The Kazungula border from Botswana to Zambia is a bit of a hassle compared to other borders in Southern Africa. Two hours in the baking heat, a few hoops and US$300 later, we finally entered Zambia…

Kazungula ferry border crossing

Botswana and Zambia share the world’s shortest border crossing (depending on who you ask) – just 750 metres in the the Zambezi river. It is in this spot where the corners of four countries meet – Namibia, Botswana, Zambia and Zimbabwe. So, of course, what overland trip would be complete with crossing this epic border?

The only way to cross the Kazungula border is by ferry. On approaching the border from the Botswana side, there is a miles-long queue of lorries waiting to cross via one of a few small ferries, which can only hold two large lorries at a time. Some drivers wait here for days to cross…

Queues of lorries waiting to cross the Kazungula ferry…

Thankfully, smaller, non-commercial vehicles have priority, so we zipped to the head of the queue. We had only a minimal waiting time to get onto the ferry to be chugged across four international borders to Zambia.

To cross on the ferry, operators charge $30, P200 or K150.

Maggie boarding the Kazungula ferry

Border crossing requirements

The paperwork and process on the Botswana side was a piece of cake – hardly any queue to have our passports stamped for exit, and to get a temporary export permit for our Botswana-registered vehicle. However, on the Zambian side, things got a bit more difficult…

When approaching the border, anyone looking remotely like a tourist will be approached by one of the many Zambian ‘fixers’ persistently offering help. We tried to resist, but eventually gave in. The process on the Zambian side is confusing, spread out among multiple buildings, with few obvious instructions. And at least two of the fees (council and carbon tax) must be paid in cash in Kwacha, which is hard to get outside of Zambia.

Our fixer on the Kazungula ferry border crossing

Our tips: make sure to negotiate a fee upfront with the fixer. Ours asked for US$5, which we thought was too low for two hours of his time, so we later gave him US$10. Don’t pay until you’re finished. The fixers will ‘loan’ Zambian Kwacha to pay for some of the fees, and you can reimburse them later in USD. But make sure to note a fair exchange rate (approx. $1 to K10 at time of writing).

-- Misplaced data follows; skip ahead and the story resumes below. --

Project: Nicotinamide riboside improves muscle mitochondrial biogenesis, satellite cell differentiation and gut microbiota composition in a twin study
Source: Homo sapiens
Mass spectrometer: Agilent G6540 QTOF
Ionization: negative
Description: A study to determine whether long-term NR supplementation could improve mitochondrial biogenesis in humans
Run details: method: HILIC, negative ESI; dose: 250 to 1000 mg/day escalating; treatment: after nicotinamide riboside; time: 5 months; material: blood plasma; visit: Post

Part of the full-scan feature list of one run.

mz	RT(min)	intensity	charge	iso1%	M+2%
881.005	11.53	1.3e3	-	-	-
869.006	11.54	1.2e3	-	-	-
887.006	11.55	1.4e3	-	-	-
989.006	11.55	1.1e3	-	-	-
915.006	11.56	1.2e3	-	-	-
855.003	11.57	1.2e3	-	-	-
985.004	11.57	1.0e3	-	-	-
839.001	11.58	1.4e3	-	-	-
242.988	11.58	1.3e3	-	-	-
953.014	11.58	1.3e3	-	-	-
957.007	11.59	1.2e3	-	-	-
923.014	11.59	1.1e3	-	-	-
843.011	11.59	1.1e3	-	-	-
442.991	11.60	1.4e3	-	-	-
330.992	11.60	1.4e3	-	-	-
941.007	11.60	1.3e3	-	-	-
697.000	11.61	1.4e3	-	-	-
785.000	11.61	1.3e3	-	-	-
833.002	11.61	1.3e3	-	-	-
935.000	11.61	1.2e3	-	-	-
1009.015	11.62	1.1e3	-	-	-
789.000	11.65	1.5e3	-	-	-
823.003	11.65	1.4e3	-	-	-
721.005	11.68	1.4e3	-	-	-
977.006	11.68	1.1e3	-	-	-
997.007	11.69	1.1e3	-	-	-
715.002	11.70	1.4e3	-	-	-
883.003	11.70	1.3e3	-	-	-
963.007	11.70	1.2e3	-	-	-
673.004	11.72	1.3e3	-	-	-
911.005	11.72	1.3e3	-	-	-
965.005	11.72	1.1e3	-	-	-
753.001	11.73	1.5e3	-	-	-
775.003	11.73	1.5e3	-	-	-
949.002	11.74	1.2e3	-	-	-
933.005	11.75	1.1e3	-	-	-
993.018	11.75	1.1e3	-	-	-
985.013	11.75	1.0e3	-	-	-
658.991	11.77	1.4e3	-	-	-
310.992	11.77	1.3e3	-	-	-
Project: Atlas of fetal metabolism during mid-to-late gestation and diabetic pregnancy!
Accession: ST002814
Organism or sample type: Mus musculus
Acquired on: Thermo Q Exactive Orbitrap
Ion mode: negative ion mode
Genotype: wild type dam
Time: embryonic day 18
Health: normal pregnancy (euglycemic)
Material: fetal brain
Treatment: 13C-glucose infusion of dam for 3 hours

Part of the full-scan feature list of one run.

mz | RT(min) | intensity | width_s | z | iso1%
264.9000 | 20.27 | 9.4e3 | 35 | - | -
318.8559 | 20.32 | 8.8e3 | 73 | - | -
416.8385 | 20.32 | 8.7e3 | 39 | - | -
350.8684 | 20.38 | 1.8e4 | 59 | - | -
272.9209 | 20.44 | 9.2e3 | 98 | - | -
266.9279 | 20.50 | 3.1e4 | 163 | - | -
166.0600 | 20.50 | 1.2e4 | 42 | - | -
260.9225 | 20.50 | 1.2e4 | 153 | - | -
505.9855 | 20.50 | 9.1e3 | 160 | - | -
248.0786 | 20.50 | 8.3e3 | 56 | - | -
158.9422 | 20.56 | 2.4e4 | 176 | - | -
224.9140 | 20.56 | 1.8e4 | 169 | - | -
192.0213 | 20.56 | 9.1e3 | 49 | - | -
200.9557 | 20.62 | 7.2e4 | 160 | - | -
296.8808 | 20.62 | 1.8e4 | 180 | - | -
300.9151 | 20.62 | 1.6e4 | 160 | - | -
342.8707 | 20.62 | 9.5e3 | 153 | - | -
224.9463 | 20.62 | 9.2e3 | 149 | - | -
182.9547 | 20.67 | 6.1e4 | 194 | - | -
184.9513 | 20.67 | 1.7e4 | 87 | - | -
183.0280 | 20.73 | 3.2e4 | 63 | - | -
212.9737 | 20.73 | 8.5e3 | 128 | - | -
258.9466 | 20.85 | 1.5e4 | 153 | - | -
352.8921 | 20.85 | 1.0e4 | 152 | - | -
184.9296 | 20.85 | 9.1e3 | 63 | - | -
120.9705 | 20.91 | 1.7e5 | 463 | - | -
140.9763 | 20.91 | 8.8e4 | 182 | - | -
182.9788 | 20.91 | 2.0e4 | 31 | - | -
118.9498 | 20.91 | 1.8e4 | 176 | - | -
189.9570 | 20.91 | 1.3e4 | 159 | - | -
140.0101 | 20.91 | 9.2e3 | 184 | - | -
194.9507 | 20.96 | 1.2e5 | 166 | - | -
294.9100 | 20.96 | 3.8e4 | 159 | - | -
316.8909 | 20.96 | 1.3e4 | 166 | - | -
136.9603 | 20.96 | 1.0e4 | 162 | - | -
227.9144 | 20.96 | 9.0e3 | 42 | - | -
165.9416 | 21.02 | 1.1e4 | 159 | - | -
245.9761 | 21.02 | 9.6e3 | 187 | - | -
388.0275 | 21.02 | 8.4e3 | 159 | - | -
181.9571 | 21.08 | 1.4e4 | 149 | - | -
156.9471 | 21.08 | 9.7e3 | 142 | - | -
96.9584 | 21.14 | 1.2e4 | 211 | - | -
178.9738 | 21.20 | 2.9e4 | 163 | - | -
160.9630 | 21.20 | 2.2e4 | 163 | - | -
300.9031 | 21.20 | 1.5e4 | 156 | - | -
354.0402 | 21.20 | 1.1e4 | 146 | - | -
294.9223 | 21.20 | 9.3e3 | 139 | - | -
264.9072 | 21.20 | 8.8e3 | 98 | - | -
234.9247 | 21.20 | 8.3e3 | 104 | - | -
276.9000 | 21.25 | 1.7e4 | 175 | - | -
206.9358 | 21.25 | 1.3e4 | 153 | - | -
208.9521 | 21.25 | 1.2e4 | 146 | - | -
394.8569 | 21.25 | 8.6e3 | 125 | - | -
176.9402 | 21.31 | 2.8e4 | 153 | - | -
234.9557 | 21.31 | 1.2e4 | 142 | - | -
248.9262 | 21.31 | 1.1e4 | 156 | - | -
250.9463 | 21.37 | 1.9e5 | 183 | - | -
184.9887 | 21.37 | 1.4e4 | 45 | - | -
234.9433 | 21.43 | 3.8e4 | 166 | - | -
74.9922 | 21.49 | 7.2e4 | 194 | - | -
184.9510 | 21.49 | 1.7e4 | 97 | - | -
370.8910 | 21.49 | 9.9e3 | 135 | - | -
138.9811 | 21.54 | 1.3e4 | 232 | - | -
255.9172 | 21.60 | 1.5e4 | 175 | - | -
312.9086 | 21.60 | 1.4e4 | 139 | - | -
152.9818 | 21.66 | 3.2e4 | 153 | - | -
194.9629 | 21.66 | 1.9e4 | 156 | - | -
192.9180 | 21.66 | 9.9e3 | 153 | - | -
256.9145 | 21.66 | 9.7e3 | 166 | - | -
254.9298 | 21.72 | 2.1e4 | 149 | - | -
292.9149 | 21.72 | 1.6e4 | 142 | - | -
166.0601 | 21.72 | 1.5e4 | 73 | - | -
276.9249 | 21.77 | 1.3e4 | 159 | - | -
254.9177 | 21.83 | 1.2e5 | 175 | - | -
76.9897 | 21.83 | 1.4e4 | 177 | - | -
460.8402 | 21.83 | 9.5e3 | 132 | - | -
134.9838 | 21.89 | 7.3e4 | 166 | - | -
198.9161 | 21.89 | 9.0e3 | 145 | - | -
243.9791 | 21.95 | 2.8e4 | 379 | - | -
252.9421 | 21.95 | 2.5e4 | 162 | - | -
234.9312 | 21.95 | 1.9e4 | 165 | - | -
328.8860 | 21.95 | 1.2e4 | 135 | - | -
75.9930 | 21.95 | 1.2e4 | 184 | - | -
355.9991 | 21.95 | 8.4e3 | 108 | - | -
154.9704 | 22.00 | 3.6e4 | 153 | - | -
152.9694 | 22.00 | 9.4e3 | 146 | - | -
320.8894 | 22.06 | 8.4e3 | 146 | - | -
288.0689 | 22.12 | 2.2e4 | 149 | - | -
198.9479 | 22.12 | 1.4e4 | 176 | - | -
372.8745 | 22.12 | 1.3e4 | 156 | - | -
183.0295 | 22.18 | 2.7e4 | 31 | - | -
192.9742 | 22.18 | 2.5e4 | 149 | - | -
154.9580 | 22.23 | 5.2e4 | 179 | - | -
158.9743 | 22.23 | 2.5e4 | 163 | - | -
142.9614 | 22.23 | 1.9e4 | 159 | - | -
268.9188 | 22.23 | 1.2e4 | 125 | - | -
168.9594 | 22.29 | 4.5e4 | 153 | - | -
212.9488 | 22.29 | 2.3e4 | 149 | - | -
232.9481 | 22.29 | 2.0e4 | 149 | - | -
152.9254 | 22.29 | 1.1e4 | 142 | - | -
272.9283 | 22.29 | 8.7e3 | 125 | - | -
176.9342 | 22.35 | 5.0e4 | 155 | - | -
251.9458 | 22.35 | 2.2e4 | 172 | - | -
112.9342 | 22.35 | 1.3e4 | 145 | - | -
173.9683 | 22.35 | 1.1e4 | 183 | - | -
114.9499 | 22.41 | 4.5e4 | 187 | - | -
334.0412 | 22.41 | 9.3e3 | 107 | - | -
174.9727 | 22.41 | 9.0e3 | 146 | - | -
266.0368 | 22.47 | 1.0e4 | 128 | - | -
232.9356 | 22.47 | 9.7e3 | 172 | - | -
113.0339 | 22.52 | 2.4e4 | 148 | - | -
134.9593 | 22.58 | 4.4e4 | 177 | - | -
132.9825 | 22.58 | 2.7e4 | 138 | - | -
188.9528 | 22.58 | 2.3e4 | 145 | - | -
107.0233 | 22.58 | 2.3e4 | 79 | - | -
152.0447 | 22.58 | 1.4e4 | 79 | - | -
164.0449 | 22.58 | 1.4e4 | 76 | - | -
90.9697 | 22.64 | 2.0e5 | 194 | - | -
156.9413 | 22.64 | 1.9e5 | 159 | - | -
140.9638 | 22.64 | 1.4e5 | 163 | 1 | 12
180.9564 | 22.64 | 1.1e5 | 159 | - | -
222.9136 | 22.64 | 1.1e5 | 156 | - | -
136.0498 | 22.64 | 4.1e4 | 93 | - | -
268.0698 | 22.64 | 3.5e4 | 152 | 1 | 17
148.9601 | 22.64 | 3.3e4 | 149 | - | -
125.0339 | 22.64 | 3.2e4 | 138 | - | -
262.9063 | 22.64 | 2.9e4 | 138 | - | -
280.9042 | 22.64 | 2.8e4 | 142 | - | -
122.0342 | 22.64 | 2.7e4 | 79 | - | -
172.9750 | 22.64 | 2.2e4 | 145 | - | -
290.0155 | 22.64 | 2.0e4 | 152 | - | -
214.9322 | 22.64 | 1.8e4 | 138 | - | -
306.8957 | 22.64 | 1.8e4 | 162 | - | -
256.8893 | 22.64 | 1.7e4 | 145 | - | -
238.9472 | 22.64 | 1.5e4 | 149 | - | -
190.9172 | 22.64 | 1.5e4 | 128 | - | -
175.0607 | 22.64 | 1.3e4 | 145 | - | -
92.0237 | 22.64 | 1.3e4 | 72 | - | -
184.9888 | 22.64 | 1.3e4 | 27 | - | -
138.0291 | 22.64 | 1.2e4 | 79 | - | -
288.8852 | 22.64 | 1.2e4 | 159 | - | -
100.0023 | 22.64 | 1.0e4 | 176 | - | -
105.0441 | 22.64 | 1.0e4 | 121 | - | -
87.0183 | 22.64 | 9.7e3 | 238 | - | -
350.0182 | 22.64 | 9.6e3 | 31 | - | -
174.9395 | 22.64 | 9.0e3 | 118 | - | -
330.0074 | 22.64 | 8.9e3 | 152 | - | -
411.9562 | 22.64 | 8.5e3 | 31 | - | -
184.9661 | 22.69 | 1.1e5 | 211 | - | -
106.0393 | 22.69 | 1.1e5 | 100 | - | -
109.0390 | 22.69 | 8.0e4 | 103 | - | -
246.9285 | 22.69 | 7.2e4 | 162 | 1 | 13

Visa on arrival

On the Zambian side, the first stop is Immigration, where those holding UK or US passports can pay US$50 for single entry visa (valid for 30 days) or $80 for a double entry visa (valid for 90 days). At the time of writing, it’s necessary to exit Zambia to see Victoria falls from Zimbabwe, so we recommend a double entry visa for those who would like to do so. Also, make sure to have a Zambian address or the name of a lodge or campsite handy, because officials will ask where you are going to stay.

Crossing with a car

On the Botswana side, there was no fee for exiting with our Botswana-registered vehicle. However, on the Zambian side, there were many fees.


At the counter next to immigration, we presented custom officials with our ownership documents and carnet de passage. The officer checked that the ownership documents and passport were in the same name, and was giving hassle to those whose documents were in different names, so make sure you have a letter of permission if the vehicle is in another name / owned by someone else (i.e., a rental).

After a few stamps and signatures on our carnet, we were told ‘things would be so much harder if you didn’t have this!’ But all we could ascertain was that they would need to issue a Temporary Import Permit, which may or may not have carried a fee but certainly looked like a hassle…

Road tax

Moving on from customs, we paid a $48 road tax fee for Botswana-registered vehicles. This was the highest fee payable (thanks, Zambia). Vehicles registered in other countries, such as South Africa, attract smaller road taxes (just $20). We were able to pay with USD, and received change. We were asked to present our ownership documents, passport and carnet de passage.

Carbon tax

Depending on the size of your engine, you will be asked to pay carbon tax. With a 2,499 CC engine, we were asked to pay K150 ($15). You cannot pay this fee in USD; it must be paid in Zambian Kwacha.

Third party insurance

Surprise, surprise, most fixers are double agents. Ours was also an agent for a third party insurance provider, with an office just outside the border gates. Unfortunately, our Botswana liability insurance only covers damage in Zambia, not third party. So we paid about K300 ($30) for three months of third party insurance, proof of which was stuck to our windscreen, and later checked by police at many road blocks.

Council tax

Finally, we were asked to pay a K60 (US$6) fee to in tax to the local council. We still have no idea why, but there are many billboards threatening fines of up to $2,000 for avoiding this crucial tax.

Where to camp

Overall, the border crossing takes one to two hours. In the baking October heat, this feels like two years. So we recommend staying overnight in Kasane or Kazungula in Botswana and crossing in the early morning when it’s cooler and your mood is at its best. From the Zambian side, it is approx. 75 km to Livingstone, the next major town in Zambia, on a road with wildlife, so driving at night should be avoided.

In Botswana, we camped at the Toro Big Five Lodge, just 1km from the border and also within easy distance of the Chobe National Park. In Zambia, we camped at the Maramba River Lodge, just a few km away from the amazing Victoria falls.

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